While Accanto nails the brunch cocktails—try the Morning-Groni ($7) and the Chartreuse-forward First Word ($8)—our food orders weren't quite as successful. The ricotta doughnuts ($6) were a good vehicle for the lemon curd (my weakness), but the starters came out alongside our main courses, so it was hard to stuff it all in. The duck confit hash ($15) with poached eggs, cherries, potatoes, and hazelnuts should have been a beautiful Italian boot to the face, yet the sum of its tasty parts was bland. Salt helped. The pork biscuit was a finely sauced, cheesy, porky thing, but the meat was strangely flavorless—it couldn't quite justify its $14 existence. While Accanto's menu is evocative of my favorite brunch at (now sadly brunch-busy) Woodsman Tavern, it lacks a certain dolce vita. It's certainly not bad, but the food felt one to two bucks too expensive. Go for the cocktails and sunshine, and if you (unlike me) are prone to doing your hair in the morning, this brunch spot might suit you just fine. COURTNEY FERGUSON

Brunch hours: Sat-Sun 10 am-2 pm, cocktails, beer, and wine, $$$


Autentica
5507 NE 30th

Nothing says Great Brunch Spot like a server asking which of six ice-cold Mexican beers you'd like in your michelada. It's the same as asking someone if they like Eric Roberts or Richard Gere better: It's objectively the exact same thing, but tempers will run high in the resulting argument. (The correct answers are "Bohemia pilsner" and "Trick question: Bill Pullman.")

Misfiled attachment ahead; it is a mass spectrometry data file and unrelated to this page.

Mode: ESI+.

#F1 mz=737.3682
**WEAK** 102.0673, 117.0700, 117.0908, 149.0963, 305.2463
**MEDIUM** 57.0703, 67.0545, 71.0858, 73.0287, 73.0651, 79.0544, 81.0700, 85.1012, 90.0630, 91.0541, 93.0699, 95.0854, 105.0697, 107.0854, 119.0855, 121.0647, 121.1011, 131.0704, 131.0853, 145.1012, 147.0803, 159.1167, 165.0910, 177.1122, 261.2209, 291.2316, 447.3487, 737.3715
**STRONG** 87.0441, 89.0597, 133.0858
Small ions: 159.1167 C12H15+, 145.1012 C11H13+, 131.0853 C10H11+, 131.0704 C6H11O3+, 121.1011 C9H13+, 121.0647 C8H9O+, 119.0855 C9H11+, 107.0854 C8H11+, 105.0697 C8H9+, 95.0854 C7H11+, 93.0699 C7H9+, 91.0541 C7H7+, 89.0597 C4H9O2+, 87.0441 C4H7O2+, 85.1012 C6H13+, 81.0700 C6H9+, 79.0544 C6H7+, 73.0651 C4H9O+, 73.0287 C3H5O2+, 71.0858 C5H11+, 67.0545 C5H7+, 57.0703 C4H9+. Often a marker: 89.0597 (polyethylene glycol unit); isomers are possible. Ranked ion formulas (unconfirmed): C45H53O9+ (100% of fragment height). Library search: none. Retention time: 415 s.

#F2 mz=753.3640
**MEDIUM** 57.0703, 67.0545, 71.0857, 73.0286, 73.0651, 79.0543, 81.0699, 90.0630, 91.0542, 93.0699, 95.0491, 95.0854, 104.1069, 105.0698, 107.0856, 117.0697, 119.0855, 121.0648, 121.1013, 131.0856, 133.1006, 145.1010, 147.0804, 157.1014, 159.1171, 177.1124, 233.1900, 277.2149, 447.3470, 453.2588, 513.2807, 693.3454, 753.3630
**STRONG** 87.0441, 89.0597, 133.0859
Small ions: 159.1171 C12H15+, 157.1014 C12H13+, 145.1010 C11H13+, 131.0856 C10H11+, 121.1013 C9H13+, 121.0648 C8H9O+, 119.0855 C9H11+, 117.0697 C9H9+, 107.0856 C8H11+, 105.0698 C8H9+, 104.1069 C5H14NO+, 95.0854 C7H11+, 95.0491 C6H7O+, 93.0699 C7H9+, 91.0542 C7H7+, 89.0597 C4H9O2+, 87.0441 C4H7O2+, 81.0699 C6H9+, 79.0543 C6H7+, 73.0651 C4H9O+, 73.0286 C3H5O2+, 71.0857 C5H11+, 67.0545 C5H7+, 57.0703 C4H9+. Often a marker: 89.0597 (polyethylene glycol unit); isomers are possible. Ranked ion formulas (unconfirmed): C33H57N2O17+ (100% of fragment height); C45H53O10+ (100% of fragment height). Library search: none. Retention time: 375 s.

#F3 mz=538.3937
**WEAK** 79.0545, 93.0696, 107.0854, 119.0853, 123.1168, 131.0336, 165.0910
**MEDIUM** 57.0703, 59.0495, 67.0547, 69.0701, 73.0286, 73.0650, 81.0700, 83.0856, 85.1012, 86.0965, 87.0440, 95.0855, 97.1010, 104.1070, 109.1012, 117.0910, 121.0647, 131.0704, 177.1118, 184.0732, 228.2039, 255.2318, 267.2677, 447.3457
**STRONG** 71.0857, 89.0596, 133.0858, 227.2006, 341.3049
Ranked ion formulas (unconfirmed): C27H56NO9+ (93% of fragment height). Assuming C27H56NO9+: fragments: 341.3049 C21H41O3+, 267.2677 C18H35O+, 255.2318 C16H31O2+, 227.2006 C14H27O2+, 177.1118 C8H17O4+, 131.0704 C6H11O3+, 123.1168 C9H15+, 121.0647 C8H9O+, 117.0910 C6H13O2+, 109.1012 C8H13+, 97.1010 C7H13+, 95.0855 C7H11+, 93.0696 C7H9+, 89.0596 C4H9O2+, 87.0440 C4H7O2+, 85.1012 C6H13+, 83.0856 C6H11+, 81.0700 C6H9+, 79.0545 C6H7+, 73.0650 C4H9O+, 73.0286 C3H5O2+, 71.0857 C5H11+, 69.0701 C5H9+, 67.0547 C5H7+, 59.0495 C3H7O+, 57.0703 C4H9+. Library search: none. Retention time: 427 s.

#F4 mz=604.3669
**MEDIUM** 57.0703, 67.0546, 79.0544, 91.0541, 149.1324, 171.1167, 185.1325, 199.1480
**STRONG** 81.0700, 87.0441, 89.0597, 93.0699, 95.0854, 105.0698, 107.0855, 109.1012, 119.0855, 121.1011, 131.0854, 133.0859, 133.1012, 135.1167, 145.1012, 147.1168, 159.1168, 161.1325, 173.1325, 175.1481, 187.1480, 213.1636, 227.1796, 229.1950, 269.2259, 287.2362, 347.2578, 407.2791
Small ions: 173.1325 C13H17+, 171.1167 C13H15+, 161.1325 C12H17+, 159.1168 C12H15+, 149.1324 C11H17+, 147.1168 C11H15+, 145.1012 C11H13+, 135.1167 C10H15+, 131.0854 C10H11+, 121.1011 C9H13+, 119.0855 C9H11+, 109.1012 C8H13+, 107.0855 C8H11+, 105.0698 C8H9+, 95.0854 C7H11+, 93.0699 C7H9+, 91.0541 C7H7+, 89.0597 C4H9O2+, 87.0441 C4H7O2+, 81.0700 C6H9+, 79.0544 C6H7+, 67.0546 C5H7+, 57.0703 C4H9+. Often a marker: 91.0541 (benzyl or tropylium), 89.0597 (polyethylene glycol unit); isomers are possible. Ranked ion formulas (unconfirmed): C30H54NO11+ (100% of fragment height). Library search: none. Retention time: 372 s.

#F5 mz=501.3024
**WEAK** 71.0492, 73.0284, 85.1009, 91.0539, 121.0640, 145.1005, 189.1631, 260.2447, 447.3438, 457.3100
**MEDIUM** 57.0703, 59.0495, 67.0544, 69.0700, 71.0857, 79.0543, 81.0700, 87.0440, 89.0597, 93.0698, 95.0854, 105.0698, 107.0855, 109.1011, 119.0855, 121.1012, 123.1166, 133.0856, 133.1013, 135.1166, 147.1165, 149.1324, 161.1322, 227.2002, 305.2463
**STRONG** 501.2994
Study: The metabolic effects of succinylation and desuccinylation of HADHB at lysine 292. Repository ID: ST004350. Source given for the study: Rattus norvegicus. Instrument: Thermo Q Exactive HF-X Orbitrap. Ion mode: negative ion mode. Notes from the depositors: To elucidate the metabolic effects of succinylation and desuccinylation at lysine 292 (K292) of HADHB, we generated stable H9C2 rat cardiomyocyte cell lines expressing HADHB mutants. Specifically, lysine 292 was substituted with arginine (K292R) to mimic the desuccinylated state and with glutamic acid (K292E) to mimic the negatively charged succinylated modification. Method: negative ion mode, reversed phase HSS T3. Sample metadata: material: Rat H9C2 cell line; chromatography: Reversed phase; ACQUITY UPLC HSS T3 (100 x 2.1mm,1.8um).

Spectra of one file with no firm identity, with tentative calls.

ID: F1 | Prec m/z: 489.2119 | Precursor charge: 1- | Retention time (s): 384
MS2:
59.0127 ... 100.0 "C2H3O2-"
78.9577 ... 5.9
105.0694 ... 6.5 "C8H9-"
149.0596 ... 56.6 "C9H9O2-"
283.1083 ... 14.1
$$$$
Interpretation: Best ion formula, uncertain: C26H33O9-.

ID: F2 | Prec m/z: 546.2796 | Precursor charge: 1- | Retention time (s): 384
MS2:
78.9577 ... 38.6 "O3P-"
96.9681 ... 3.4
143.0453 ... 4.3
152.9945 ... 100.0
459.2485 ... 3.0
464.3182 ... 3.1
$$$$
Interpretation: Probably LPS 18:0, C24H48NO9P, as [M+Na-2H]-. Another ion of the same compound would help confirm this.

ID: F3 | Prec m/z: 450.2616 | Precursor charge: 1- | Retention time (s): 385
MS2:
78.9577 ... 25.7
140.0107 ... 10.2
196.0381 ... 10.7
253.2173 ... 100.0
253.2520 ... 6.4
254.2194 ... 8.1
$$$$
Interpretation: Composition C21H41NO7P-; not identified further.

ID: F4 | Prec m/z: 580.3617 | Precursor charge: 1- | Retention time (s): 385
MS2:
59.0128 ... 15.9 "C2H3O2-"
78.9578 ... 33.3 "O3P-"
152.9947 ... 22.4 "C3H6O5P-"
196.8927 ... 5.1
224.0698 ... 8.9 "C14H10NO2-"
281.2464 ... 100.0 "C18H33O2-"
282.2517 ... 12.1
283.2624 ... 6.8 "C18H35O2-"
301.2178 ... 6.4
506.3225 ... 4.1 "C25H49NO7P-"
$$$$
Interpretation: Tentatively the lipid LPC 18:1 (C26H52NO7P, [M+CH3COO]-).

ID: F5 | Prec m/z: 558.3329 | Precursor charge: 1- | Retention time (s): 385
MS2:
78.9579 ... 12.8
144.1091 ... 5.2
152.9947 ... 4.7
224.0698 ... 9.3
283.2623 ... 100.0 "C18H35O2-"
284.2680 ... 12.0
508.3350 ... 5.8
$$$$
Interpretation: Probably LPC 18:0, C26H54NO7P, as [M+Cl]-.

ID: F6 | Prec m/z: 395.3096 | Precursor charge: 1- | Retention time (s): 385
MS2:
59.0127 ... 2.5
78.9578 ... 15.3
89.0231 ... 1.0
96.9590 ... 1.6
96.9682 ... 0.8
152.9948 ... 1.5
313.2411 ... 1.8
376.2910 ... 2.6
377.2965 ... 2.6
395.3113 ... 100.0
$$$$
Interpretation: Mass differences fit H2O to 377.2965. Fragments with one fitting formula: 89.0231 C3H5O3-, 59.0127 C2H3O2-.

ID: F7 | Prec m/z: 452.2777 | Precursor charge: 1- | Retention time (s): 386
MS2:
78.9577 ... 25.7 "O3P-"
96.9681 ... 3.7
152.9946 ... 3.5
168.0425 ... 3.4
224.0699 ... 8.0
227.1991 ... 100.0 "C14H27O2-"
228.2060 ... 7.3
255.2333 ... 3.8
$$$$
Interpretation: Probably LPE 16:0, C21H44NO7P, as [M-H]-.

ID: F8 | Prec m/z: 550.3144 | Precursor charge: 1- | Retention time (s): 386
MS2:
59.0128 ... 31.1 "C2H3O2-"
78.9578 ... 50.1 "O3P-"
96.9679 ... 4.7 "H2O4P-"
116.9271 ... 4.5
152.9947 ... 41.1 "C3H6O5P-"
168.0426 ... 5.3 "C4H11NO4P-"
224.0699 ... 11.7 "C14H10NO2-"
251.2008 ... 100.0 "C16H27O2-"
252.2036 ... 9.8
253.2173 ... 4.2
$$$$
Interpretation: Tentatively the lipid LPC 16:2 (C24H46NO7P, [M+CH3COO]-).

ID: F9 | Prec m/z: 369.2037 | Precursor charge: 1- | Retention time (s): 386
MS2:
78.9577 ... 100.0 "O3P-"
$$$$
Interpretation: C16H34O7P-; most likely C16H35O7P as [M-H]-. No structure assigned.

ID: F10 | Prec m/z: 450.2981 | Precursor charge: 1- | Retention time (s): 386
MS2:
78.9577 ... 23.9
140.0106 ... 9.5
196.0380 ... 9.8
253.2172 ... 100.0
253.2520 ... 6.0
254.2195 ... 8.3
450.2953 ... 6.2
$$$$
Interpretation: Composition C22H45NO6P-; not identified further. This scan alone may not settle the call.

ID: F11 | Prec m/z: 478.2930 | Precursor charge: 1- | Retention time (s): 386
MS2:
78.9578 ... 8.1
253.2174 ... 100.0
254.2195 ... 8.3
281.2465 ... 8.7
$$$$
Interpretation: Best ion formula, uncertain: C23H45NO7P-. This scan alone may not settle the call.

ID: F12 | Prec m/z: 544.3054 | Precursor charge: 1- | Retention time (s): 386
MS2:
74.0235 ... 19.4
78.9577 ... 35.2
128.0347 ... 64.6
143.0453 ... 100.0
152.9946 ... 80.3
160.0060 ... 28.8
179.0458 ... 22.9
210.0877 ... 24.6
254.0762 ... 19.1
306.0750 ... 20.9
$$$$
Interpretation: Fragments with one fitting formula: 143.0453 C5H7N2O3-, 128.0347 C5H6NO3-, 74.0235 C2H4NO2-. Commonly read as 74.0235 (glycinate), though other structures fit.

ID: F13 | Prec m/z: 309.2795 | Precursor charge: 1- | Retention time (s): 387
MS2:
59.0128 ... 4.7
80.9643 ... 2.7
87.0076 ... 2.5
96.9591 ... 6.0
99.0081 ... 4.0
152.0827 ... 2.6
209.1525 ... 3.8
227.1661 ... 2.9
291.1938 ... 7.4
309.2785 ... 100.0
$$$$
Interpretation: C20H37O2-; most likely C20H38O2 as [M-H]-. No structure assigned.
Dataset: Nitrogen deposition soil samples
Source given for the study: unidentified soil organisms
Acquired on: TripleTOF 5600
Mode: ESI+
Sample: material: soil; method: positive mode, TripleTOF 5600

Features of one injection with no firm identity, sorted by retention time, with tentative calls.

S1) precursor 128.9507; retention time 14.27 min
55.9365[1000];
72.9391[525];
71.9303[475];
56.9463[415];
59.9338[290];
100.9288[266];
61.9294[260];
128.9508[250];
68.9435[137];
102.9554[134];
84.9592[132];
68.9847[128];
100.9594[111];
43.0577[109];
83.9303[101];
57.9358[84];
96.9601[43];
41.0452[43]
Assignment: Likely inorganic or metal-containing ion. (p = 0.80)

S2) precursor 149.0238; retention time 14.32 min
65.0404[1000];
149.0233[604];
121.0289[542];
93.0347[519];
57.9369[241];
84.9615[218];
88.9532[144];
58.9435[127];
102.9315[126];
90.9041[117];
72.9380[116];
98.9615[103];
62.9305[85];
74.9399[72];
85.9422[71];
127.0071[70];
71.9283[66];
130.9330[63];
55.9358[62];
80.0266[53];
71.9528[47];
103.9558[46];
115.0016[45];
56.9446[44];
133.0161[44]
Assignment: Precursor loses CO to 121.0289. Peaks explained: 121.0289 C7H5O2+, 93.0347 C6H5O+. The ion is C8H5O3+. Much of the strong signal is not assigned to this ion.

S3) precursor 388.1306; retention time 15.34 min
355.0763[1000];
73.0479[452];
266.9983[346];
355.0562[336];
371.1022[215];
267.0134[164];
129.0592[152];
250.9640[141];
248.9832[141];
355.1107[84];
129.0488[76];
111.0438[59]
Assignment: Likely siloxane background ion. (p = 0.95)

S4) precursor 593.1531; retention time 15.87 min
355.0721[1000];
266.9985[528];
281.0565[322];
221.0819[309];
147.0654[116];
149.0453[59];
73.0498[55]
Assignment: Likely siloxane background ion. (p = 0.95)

It's the kind of thing Oswaldo Bibiano and the crew at Autentica care about: representing traditional Mexican food and drink options beyond the tacos and Tecate we know and love. Familiar Mexican leftover fare like chilaquiles rojos ($14)—tortillas soaked in a spritely, spicy chile sauce and served with beef or eggs (don't see that red meat and sleep on the egg option, carnivores—it's breakfast, after all)—can hardly be beat, but for sheer drama, the huevos ahogados ($10) can't be. First of all, it means "drowned eggs," which is a goddamn dark way to start your Sunday. With two poached eggs and a big hunk of chicken thigh floating in a red broth, it's slightly spicy but herbal and bright from chilies, epazote, and lime; it basically amounts to an early morning soup. If you need a little more substance alongside your breakfast broth, grab a killer sope or two ($4) to soak it up. Use the hot sauces—sparingly, if you're sensitive. That dark chile sauce isn't messing around.